Thursday, October 24, 2019

Random Thoughts Part 28

If you’ve been certain that Putin had pee tapes he was holding over Trump’s head but never once considered that Jeffrey Epstein might have something similar on him, your opinions are not your own but mere echoes of what the media has told you.

Flint drinking water: Obama didn’t fix it. Trump Didn’t fix it. The next president isn’t going to fix it. Don’t even try to voter shame people. Why would anybody in Flint vote for a candidate that can even provide water?

In the transition from words in physical form to words we read on electronic devices, we lose two very important aspects of reading: 1. A book does not offer you a world of cheap distractions the way anything connected to the internet does and 2. Words on paper cannot be changed, whereas news articles etc. are constantly rewritten as soon as the words and ideas prove the writer a liar or a moron.

What did we intend to do differently in Syria than we did in Libya, which left that country a smoldering wreck and a haven for terrorists where open-air slave markets thrived?

In the relationship between humans and cell phones, I’m fairly certain which is the master.

Anybody who would pay $1.50 for a bottle of water is a moron and anybody who would sell it at that price is evil.

The problem with capitalism is that it is run by capitalists.

My expectations of the world are so low it would not surprise me to hear that Adam Sandler was making a sequel to Jack And Jill.

A lot of time we see the packaging and assume there must be an actual product. We look at the politician and automatically think he must stand for something. We think with so many words and such passion in their voices that there must be some importance and meaning somewhere, and that the problem lies with us for not understanding them. We seem to have forgotten that marketing was once able to make Pet Rocks a fad.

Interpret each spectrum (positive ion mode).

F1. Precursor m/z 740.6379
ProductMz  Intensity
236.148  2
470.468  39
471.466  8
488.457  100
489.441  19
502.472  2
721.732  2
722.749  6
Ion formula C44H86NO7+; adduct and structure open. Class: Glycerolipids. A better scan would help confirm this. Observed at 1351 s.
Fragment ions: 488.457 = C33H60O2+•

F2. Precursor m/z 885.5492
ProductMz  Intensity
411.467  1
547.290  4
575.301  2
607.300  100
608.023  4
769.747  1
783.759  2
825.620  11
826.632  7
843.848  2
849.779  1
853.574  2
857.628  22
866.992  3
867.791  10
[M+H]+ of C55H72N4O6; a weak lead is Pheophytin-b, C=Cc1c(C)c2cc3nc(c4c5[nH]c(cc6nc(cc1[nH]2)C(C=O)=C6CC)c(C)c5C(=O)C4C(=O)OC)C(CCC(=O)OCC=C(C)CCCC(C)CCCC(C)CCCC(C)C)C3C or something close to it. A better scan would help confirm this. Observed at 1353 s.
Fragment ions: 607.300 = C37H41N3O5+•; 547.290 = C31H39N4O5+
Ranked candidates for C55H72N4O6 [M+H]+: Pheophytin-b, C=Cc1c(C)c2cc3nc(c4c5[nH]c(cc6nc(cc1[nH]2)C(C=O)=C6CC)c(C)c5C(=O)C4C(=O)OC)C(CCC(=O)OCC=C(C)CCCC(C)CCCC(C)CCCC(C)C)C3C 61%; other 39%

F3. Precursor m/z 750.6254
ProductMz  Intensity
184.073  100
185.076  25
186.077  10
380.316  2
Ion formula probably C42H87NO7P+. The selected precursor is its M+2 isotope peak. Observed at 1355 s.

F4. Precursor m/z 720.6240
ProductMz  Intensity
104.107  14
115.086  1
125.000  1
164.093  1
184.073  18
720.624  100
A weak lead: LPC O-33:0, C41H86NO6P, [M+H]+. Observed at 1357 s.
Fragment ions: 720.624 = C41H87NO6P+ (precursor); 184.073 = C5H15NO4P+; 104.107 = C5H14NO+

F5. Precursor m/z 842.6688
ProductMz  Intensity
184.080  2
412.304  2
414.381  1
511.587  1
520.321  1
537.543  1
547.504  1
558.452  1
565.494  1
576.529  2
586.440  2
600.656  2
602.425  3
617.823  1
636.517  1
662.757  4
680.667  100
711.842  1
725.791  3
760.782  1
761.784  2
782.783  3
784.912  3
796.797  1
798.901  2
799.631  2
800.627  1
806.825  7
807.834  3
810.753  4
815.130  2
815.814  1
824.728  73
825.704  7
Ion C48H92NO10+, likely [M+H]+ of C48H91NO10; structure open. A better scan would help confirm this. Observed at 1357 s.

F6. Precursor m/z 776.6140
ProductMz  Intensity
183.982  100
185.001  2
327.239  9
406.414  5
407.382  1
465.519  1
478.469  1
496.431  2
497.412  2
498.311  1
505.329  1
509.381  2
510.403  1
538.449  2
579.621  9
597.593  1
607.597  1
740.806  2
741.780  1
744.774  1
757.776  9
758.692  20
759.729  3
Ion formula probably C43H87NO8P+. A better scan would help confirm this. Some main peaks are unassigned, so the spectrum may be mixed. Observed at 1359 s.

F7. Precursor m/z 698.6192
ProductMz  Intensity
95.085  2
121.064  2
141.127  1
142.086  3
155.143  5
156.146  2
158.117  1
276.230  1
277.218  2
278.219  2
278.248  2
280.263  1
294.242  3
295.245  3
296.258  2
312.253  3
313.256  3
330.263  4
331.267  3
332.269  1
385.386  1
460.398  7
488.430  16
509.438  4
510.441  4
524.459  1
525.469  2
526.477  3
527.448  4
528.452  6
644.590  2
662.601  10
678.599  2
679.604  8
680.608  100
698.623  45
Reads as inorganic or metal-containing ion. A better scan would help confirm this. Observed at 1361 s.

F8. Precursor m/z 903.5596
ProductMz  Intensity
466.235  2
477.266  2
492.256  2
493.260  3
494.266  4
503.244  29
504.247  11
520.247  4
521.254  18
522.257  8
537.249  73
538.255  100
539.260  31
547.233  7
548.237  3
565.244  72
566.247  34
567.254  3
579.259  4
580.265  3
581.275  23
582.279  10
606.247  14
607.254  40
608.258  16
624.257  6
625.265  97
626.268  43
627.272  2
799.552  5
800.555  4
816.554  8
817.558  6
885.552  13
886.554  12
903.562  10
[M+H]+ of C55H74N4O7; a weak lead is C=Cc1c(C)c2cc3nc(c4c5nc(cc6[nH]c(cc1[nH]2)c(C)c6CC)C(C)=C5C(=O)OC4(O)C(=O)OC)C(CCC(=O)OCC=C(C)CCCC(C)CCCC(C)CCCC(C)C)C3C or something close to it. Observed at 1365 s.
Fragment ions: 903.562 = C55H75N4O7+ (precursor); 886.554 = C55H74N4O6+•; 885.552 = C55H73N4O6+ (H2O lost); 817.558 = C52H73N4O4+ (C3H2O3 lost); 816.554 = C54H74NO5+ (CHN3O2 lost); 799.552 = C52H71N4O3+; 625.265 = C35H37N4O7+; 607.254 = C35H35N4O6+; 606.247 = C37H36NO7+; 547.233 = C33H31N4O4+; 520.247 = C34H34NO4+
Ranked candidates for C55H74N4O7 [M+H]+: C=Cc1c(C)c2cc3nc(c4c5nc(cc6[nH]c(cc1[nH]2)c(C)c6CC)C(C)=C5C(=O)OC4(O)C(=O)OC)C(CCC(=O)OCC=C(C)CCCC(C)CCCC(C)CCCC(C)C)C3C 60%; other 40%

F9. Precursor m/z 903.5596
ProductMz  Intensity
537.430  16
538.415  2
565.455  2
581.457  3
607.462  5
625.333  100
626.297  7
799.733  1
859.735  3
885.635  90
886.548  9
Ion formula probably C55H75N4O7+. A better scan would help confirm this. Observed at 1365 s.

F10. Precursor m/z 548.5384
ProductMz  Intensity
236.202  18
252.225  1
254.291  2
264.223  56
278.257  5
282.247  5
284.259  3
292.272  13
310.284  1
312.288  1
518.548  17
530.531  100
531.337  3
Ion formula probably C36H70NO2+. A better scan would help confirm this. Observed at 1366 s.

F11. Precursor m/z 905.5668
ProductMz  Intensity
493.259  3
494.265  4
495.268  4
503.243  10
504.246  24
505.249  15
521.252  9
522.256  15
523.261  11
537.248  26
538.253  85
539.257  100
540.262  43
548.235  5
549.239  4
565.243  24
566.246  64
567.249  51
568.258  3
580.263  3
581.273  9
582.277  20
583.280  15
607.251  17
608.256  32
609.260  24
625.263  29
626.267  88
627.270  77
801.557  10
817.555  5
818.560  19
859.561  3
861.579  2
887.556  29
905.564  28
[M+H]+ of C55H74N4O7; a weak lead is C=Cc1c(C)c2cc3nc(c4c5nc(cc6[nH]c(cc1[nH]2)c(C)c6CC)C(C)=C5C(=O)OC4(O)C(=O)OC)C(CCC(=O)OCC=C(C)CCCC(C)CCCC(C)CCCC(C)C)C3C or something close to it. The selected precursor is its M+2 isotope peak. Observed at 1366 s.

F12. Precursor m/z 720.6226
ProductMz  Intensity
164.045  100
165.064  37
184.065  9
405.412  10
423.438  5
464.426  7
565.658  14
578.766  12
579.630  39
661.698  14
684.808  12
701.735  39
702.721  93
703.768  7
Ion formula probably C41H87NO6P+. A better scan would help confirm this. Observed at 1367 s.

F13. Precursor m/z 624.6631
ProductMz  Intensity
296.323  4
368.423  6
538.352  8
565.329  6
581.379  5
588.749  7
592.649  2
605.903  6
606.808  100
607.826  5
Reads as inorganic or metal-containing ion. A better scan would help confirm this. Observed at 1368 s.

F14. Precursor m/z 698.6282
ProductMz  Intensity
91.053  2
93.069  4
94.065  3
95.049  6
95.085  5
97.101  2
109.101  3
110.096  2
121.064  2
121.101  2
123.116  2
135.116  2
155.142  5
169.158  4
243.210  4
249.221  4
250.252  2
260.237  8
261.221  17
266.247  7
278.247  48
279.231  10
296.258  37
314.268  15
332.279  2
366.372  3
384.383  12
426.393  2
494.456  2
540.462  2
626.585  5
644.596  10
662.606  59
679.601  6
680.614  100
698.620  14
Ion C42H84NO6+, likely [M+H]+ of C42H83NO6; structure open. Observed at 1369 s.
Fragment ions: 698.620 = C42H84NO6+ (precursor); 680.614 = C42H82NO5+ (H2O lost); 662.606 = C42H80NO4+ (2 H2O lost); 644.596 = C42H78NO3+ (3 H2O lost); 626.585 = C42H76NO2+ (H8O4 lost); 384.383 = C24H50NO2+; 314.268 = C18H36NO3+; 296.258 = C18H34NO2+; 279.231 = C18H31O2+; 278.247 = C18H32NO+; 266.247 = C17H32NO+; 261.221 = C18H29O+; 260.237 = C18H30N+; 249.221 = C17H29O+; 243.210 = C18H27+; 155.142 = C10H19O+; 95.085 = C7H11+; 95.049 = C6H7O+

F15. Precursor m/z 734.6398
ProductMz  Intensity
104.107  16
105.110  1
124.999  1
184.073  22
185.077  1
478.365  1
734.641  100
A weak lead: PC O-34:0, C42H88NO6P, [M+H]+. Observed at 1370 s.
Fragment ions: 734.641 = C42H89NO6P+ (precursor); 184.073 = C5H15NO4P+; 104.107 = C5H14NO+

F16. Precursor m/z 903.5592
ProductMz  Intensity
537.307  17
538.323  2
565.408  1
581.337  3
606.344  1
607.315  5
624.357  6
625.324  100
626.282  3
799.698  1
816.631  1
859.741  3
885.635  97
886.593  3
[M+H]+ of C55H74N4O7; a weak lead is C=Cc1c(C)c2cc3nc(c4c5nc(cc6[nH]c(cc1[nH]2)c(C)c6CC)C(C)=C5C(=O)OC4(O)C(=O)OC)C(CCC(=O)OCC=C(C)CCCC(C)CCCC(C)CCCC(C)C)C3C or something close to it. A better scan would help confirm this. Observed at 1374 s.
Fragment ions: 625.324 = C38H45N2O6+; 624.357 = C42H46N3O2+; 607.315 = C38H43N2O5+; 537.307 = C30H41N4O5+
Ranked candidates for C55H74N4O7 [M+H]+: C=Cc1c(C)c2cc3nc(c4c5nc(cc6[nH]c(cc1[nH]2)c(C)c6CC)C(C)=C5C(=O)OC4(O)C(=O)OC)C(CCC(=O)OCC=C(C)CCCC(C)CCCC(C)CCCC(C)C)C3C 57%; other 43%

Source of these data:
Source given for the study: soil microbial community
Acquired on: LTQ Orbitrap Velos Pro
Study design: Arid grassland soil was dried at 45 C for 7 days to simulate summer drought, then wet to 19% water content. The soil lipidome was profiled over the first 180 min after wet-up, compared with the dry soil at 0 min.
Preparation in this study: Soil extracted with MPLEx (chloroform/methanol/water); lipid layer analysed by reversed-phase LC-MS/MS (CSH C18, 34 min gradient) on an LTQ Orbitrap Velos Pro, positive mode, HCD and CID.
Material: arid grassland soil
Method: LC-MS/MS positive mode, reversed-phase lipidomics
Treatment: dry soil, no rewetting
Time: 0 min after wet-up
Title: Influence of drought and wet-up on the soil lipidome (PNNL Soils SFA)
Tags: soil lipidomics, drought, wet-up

The atheist has a way of blaming God for allowing evil to exist while absolving man.

The Earth is you mother, not your whore.

From here on out, I’m totally okay with giving every U.S. President who doesn’t get us involved in a nuclear war a Nobel Peace Prize.

When the media says they looked into Biden’s son’s business deals in Ukraine and found no wrongdoing, who is “they”? Who decided that profiteering in a country where your dad helped overthrow a democratically elected government and install their own puppets is okay?

It costs a lot to live in our society even if you’re poor, because our society was not created with the poor in mind. No one can live a simple life, even if that is their preference. We don’t have a freedom to live as we choose, we only have the freedom to live as a rich person would choose.

The heart is capable of understanding what the intellect cannot, but it requires patience. Wisdom breathes deeply, slowly. But we live in a world where we only have time to understand with our minds, and even then we are fed information so quickly we don’t have time to sift through the information. So it is not even our intellect that is in charge of our decisions but the 5-second response aspect of our consciousness. This is the most primitive part of our psyche, and the most easily manipulated. It is not an accident our society has come to be shaped in this way.

Numbers don’t lie and guns don’t kill, but put numbers in the hands of a liar or a gun in the hands of a killer, and you have a bad situation on your hands.

Sunday, October 20, 2019

An Excerpt From Seven Stones Book Three: Stolen Soul

Stolen Soul

A Magic Show In 1923 Germany

A large box sat upon the dais, front doors opened to show it empty. Doug closed the doors and began placing items into the box from an open door in the top. Springs, cogs, vacuum tubes, all the building blocks of the dawning civilization. They clanked as they dropped into the box. When he was done, he closed the top of the box, stepped down from the dais, and approached a board of dials, gauges, and levers. He pulled a lever and the electrical pylons on either side of the box sprang once more to life, snapping their energy menacingly. The stage, the entire theater, pulsated in the flashing light, so that the audience could both see and feel what was going on. The result was an audience that felt both threatened and helpless. They were mere spectators of an event that could at any moment overwhelm them.